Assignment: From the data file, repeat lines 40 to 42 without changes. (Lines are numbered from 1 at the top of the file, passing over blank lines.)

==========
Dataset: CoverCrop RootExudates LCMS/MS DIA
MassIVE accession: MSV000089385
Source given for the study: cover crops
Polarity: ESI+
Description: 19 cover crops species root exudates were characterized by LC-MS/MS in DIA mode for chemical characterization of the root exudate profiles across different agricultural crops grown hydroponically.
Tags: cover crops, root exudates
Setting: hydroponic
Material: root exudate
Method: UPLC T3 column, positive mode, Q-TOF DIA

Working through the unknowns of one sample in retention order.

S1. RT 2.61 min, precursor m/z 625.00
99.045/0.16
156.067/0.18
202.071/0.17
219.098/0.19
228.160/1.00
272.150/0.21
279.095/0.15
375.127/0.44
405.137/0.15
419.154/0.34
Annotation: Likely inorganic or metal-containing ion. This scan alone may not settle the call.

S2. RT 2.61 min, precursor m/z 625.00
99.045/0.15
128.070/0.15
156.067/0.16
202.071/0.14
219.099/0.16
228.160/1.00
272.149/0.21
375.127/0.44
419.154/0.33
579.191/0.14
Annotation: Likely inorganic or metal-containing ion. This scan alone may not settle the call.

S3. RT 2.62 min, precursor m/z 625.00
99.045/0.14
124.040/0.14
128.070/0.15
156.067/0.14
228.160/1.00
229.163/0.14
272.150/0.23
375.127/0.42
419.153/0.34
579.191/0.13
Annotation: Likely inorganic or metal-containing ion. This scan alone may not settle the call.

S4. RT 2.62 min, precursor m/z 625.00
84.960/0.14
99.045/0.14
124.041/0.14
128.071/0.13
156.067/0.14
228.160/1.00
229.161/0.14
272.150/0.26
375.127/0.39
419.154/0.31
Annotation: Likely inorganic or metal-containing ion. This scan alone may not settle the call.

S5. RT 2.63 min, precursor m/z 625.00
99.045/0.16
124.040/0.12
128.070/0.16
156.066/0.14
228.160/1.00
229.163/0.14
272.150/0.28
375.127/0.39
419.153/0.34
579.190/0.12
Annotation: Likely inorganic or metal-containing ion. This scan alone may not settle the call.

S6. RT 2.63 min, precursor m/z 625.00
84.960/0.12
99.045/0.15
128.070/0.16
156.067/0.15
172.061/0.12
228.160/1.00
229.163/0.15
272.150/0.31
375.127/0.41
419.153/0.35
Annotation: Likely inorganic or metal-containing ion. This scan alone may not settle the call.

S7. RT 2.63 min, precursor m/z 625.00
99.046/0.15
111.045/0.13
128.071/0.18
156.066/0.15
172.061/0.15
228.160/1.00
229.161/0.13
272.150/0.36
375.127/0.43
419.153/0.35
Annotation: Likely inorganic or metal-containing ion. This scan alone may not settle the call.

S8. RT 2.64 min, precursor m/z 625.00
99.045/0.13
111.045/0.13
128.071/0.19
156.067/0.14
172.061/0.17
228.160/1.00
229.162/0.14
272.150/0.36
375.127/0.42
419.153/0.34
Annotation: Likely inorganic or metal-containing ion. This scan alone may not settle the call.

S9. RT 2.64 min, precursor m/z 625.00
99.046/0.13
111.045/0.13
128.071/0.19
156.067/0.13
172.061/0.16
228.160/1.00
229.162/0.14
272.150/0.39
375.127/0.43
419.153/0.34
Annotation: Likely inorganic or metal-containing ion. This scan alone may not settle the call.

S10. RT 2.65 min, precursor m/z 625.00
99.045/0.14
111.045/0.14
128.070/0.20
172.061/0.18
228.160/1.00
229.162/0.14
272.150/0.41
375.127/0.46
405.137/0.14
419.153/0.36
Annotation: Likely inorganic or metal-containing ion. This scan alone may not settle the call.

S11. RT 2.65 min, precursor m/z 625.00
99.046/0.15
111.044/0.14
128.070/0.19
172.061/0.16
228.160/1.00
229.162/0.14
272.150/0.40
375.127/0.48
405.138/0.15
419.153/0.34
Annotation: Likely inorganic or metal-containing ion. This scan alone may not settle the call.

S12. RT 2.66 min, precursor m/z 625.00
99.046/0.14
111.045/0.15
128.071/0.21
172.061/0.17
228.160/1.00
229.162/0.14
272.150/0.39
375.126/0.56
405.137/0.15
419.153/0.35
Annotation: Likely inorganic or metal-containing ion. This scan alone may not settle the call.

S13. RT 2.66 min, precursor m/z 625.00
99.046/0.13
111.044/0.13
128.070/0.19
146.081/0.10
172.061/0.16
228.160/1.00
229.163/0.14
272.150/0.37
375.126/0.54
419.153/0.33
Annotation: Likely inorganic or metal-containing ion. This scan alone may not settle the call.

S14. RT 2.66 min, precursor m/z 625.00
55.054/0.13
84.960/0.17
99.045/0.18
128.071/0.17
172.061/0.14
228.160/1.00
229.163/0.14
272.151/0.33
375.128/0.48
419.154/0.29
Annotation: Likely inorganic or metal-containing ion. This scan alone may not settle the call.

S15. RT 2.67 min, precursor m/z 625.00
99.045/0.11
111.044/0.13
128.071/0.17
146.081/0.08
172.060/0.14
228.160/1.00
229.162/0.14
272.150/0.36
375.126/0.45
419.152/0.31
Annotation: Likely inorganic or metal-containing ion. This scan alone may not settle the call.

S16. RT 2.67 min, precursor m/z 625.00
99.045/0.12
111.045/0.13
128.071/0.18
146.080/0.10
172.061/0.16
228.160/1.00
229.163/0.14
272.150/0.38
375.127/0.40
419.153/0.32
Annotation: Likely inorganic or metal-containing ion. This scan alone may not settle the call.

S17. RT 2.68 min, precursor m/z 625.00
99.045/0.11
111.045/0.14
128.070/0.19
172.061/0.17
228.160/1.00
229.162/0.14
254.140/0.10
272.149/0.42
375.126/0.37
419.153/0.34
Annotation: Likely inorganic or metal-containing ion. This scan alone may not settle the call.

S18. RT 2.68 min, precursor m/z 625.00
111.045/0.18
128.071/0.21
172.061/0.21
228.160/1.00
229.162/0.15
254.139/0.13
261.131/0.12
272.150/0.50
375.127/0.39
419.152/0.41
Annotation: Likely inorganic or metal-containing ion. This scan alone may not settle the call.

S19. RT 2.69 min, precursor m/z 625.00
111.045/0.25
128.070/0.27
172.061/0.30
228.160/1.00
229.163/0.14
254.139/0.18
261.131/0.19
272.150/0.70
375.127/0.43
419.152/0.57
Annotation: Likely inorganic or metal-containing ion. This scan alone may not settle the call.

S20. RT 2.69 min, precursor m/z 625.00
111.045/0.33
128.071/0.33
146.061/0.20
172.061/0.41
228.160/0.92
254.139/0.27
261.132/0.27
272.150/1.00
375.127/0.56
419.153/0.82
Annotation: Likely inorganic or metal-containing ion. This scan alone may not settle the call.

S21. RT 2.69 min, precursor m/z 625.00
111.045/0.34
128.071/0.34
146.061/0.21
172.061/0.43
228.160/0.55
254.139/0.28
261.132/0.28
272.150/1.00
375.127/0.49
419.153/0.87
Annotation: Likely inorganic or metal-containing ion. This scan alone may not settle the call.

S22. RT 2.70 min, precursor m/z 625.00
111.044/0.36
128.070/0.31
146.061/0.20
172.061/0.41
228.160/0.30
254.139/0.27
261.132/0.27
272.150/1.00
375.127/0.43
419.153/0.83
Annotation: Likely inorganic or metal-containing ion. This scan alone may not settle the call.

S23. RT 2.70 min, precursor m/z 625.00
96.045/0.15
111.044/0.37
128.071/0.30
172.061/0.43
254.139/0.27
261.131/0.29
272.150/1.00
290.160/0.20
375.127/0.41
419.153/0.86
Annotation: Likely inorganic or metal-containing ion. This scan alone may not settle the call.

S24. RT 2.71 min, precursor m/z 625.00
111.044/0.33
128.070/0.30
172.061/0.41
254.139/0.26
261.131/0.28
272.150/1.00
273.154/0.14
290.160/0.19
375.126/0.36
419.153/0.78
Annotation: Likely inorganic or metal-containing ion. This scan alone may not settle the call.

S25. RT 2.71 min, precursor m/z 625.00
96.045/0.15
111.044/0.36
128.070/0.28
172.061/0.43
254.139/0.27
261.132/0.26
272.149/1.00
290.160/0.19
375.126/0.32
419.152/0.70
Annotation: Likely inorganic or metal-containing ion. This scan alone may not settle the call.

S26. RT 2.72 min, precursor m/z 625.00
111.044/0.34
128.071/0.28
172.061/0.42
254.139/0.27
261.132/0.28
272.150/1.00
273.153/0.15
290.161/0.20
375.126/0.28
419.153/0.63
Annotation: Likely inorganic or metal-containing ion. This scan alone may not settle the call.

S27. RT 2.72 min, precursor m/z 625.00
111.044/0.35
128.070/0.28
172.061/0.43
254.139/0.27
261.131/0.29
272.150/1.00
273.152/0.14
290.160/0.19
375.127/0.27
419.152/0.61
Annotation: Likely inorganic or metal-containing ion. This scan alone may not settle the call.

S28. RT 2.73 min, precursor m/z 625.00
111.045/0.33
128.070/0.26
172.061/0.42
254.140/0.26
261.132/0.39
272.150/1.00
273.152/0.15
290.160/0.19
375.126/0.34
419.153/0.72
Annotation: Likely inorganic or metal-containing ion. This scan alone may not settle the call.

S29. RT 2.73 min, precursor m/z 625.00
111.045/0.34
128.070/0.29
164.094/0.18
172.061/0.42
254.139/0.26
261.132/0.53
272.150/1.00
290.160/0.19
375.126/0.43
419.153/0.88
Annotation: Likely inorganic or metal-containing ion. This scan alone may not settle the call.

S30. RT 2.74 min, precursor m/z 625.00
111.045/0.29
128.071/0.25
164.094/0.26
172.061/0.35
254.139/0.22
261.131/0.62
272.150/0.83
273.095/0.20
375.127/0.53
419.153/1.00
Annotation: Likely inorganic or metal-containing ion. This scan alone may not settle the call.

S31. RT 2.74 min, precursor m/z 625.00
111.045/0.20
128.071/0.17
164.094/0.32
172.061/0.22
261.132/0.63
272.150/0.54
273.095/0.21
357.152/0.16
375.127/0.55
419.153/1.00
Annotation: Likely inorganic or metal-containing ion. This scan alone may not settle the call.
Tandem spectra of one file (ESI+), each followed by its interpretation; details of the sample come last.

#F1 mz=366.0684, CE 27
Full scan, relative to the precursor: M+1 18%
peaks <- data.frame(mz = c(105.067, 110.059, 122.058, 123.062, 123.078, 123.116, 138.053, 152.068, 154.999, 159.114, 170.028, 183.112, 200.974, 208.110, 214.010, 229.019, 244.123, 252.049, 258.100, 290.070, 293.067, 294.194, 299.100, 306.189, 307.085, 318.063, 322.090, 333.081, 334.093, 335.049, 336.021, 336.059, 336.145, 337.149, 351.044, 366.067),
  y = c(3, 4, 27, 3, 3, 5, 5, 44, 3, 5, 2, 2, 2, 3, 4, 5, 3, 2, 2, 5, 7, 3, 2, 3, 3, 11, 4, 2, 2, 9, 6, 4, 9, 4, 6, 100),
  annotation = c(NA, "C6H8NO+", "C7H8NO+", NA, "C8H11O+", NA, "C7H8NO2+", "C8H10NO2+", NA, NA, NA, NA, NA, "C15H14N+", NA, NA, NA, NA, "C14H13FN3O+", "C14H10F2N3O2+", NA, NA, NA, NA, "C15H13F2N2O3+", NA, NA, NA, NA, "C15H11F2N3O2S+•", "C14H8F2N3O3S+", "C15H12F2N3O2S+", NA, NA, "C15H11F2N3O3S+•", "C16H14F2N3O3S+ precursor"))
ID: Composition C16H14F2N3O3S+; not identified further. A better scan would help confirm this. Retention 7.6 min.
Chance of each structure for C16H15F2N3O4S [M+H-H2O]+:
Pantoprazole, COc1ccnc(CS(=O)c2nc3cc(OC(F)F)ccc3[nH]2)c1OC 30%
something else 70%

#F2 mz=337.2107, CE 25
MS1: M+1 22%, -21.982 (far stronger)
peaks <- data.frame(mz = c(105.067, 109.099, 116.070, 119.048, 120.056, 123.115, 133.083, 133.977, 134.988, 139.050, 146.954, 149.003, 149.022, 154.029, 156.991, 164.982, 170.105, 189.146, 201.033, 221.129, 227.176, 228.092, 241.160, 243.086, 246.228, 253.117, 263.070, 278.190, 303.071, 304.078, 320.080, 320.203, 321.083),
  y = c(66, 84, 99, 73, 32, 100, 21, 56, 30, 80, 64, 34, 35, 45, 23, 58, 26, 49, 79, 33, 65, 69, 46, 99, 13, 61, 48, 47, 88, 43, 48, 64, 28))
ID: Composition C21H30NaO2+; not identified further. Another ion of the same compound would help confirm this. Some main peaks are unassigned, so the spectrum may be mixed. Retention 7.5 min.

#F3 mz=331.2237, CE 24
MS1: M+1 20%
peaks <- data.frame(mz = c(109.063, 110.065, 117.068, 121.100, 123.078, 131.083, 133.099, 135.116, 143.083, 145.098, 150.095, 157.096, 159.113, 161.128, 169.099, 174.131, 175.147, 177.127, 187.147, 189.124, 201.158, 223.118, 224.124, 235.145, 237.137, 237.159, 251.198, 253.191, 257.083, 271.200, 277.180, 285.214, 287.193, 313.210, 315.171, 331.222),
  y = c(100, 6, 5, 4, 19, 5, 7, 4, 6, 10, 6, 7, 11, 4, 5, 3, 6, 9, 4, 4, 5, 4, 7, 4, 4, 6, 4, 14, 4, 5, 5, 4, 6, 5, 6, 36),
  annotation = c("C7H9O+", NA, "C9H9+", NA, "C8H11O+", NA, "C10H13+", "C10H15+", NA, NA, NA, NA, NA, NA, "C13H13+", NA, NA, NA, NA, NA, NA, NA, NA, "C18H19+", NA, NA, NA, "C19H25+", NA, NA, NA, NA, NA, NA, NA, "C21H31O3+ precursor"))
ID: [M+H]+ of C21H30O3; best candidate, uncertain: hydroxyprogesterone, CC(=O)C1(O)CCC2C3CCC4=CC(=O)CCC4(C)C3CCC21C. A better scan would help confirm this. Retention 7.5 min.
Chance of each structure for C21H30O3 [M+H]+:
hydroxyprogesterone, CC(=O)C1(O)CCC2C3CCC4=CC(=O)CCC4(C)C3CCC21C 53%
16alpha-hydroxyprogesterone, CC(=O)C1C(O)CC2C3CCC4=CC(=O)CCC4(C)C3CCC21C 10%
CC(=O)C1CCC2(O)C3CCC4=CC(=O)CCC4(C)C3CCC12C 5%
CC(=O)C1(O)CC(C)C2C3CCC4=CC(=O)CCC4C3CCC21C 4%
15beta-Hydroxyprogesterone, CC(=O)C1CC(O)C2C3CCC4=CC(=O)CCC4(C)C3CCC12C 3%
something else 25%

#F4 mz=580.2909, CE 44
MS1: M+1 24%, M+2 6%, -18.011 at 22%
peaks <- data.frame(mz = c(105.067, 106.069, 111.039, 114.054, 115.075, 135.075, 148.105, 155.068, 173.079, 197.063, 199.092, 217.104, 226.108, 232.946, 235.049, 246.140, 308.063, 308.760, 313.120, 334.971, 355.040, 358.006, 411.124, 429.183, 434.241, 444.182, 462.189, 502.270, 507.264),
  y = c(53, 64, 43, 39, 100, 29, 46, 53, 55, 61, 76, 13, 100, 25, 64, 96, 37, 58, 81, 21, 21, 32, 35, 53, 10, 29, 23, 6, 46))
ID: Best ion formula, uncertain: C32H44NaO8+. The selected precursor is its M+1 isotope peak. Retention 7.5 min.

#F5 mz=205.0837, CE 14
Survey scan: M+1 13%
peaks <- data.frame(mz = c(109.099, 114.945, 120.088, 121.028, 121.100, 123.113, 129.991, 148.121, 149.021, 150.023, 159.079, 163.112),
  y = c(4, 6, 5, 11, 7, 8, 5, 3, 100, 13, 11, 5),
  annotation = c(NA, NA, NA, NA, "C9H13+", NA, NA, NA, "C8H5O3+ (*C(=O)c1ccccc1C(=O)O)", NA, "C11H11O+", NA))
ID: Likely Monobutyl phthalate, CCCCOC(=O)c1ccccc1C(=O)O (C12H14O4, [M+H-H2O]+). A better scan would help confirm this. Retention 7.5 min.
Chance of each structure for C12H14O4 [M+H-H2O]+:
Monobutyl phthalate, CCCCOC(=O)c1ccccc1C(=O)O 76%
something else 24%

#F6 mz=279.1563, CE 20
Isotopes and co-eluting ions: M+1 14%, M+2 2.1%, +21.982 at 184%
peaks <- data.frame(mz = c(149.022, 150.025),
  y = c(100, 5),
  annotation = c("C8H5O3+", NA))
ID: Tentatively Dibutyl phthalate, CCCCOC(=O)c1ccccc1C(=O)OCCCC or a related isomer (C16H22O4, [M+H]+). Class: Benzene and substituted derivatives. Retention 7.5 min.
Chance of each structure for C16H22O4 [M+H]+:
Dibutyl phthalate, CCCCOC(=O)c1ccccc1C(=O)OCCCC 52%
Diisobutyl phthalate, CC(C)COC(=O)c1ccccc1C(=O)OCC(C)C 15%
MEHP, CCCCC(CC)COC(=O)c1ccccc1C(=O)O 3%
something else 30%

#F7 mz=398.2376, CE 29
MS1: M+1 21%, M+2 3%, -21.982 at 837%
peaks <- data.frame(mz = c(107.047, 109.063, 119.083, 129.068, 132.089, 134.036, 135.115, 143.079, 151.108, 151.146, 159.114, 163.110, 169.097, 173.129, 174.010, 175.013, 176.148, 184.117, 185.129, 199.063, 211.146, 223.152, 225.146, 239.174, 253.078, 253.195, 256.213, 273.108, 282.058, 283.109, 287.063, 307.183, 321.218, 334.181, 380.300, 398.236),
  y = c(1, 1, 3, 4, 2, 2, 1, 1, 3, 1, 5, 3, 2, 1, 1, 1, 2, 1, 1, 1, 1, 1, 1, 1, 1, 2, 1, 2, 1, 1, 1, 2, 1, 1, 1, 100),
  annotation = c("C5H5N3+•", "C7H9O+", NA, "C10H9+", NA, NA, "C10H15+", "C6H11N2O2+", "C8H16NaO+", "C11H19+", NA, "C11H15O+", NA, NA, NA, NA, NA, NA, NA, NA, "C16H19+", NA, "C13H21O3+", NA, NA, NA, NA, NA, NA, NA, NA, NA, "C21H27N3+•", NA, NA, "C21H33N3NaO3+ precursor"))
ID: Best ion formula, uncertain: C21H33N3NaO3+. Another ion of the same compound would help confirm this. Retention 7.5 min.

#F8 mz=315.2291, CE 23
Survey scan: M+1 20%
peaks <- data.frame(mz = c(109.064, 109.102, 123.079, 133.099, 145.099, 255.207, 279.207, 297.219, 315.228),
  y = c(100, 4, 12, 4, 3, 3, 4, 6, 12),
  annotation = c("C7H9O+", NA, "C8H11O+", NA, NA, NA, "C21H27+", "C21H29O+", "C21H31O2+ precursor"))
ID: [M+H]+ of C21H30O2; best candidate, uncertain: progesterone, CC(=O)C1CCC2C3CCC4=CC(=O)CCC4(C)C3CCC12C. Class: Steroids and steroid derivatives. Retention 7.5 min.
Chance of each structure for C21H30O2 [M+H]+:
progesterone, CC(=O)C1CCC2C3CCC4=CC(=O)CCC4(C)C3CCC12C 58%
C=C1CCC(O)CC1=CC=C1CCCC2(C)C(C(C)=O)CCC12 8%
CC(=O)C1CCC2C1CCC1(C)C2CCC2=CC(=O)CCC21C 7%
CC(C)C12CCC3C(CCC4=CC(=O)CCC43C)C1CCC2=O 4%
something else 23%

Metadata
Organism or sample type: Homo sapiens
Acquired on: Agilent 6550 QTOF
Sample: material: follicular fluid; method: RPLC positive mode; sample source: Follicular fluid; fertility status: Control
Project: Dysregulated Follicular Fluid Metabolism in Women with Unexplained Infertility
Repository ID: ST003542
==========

228.160/1.00
229.163/0.14
272.150/0.23